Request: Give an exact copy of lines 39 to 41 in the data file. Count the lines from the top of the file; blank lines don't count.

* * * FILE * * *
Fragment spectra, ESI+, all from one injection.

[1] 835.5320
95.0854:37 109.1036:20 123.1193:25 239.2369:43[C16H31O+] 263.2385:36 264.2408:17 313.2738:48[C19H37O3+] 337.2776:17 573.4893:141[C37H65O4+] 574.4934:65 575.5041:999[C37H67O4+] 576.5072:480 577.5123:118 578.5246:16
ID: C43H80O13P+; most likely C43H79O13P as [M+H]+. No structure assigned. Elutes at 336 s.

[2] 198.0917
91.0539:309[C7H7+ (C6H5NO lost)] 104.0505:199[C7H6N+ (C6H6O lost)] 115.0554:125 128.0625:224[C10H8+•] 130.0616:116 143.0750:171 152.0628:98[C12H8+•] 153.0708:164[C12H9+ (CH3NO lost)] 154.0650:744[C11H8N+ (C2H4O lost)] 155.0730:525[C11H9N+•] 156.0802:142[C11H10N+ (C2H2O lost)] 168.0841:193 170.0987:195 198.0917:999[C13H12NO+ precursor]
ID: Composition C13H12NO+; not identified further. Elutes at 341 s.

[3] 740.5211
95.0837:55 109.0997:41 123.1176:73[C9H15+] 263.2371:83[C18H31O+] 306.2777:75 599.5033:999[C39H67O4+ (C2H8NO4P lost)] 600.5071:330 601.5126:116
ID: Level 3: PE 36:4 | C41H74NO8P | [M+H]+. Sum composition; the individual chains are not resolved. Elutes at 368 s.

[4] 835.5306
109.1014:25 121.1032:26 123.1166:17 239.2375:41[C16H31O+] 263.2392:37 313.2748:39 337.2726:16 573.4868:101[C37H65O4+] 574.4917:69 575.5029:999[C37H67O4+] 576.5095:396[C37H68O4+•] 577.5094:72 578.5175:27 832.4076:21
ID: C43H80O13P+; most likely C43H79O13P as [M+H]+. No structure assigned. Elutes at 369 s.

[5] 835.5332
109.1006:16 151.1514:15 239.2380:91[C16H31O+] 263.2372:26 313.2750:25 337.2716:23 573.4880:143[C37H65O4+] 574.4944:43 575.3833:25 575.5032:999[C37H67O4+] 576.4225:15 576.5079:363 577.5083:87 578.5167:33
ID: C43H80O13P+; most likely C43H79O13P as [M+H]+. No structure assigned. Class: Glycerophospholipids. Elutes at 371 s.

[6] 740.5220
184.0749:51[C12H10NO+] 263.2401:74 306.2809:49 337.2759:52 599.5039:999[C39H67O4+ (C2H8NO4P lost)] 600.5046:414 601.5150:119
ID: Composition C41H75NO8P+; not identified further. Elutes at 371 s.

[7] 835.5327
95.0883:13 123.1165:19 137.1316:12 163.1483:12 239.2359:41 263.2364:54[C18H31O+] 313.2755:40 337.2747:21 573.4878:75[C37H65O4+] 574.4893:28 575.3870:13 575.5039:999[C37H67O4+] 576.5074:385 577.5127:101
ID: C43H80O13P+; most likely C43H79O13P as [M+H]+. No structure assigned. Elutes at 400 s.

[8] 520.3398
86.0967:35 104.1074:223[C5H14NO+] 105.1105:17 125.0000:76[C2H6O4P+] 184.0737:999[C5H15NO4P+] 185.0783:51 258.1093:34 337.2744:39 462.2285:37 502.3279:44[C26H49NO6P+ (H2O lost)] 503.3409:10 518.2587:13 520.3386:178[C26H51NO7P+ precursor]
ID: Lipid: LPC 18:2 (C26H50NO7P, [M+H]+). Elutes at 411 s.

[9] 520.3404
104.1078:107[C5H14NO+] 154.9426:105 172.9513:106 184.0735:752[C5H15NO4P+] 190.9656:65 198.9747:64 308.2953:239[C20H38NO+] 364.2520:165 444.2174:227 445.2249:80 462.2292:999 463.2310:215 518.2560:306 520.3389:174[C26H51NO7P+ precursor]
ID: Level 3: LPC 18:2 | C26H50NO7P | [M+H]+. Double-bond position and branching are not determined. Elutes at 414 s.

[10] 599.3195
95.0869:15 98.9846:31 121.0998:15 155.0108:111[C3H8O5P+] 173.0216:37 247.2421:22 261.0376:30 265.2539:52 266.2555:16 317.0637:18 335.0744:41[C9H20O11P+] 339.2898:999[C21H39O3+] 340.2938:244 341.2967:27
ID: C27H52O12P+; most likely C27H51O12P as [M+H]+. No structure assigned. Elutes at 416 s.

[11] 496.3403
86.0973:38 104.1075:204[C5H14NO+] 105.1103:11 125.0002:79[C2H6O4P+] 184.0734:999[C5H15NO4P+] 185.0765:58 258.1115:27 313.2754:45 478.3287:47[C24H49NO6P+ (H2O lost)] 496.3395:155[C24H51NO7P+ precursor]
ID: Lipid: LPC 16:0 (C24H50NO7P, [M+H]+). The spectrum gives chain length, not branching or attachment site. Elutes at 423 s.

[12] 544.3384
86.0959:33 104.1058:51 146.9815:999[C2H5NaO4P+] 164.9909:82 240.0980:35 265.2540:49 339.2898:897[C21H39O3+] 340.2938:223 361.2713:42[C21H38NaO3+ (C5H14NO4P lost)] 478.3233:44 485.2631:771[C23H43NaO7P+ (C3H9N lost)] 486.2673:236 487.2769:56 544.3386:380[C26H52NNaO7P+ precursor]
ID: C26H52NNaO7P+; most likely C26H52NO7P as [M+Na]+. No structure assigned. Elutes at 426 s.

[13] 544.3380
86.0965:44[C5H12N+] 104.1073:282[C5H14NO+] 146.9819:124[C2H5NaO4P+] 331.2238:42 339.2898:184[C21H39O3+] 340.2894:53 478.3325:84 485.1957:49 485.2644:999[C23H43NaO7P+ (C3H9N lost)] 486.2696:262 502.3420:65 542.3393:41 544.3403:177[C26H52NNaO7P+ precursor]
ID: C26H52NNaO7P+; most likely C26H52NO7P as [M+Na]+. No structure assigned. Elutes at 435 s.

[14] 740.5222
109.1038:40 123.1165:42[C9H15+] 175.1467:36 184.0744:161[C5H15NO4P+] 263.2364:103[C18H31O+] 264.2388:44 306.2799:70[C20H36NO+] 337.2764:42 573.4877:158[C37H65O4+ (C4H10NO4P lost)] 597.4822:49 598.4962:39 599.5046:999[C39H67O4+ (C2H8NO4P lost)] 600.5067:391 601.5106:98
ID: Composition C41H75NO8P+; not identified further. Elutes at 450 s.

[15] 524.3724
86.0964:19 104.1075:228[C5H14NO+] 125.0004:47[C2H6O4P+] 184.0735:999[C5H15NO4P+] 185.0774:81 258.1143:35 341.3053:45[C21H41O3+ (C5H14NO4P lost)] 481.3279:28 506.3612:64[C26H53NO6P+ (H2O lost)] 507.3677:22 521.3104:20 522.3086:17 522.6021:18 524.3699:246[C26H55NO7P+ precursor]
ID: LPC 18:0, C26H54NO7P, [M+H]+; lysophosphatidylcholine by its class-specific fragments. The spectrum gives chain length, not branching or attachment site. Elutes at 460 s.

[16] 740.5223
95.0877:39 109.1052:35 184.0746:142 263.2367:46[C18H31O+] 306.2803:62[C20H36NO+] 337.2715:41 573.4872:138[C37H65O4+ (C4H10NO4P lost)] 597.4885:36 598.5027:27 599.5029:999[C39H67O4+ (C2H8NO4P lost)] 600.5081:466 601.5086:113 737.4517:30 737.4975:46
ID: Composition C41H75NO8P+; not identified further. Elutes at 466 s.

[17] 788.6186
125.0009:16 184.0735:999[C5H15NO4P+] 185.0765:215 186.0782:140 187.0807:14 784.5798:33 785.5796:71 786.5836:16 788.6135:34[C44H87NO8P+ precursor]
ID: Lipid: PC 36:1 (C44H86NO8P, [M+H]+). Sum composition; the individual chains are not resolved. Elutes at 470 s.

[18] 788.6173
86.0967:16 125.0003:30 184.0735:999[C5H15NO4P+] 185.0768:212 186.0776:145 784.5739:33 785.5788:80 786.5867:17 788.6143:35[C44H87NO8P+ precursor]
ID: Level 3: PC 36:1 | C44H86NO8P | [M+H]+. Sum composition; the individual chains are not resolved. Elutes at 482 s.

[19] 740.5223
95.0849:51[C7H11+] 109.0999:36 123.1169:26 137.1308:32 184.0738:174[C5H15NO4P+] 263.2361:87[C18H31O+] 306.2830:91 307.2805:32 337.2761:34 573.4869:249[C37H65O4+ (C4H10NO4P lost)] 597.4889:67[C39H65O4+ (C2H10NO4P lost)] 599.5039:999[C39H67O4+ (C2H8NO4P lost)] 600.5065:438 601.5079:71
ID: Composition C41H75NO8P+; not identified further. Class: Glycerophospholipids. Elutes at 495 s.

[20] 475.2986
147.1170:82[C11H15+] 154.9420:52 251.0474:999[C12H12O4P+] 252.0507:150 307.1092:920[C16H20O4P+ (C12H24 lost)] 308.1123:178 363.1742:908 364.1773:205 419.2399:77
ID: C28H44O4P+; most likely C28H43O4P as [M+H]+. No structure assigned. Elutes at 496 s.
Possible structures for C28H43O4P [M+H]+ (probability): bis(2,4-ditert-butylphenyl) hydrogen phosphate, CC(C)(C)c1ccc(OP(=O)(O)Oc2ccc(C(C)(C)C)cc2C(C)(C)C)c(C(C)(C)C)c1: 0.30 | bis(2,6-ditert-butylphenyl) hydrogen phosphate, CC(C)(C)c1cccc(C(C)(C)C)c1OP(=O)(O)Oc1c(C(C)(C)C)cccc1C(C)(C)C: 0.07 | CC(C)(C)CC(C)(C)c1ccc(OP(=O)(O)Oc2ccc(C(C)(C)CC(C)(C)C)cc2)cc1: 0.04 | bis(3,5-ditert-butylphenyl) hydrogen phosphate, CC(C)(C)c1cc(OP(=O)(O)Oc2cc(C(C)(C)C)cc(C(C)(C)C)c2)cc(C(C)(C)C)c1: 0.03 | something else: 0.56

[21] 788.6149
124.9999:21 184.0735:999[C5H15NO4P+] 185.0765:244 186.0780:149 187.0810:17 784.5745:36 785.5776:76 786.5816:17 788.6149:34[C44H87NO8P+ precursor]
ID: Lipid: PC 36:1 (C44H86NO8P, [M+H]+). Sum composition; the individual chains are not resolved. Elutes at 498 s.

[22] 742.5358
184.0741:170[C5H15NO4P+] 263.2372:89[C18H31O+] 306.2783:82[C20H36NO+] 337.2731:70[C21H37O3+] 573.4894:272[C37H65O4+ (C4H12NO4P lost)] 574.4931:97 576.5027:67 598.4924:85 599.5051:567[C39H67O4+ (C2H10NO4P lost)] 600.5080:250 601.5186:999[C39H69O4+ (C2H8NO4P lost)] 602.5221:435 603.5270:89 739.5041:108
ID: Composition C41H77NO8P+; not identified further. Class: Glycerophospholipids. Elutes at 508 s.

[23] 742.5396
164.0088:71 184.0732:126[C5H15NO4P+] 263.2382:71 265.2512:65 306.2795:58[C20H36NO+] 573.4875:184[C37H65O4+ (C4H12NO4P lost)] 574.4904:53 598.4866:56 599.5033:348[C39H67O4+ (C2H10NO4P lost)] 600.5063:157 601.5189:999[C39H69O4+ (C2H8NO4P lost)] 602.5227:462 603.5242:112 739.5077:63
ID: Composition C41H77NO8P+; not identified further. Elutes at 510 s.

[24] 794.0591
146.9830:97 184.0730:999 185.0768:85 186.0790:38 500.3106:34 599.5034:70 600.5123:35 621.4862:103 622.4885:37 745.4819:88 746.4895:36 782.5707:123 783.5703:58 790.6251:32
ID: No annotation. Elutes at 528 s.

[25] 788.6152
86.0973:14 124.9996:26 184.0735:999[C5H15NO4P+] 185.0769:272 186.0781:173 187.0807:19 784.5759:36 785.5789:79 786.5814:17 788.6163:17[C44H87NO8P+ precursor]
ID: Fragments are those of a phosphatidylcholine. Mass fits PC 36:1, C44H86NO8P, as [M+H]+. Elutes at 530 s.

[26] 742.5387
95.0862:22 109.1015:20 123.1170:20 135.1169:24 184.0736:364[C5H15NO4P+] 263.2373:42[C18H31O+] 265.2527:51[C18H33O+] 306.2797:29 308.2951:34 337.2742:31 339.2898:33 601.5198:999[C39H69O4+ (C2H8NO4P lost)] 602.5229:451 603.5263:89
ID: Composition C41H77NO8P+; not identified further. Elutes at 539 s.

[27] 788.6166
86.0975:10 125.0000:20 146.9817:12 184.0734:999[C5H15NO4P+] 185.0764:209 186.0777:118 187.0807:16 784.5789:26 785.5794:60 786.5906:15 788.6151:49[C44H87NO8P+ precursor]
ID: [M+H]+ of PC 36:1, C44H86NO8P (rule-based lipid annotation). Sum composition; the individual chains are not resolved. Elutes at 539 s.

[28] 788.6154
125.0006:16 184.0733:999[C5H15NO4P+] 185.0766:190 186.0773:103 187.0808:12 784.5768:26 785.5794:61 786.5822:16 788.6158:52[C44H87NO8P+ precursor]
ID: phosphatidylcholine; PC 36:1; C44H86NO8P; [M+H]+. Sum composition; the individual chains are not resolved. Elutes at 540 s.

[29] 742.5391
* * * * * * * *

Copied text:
86.0965:44[C5H12N+] 104.1073:282[C5H14NO+] 146.9819:124[C2H5NaO4P+] 331.2238:42 339.2898:184[C21H39O3+] 340.2894:53 478.3325:84 485.1957:49 485.2644:999[C23H43NaO7P+ (C3H9N lost)] 486.2696:262 502.3420:65 542.3393:41 544.3403:177[C26H52NNaO7P+ precursor]
ID: C26H52NNaO7P+; most likely C26H52NO7P as [M+Na]+. No structure assigned. Elutes at 435 s.

[14] 740.5222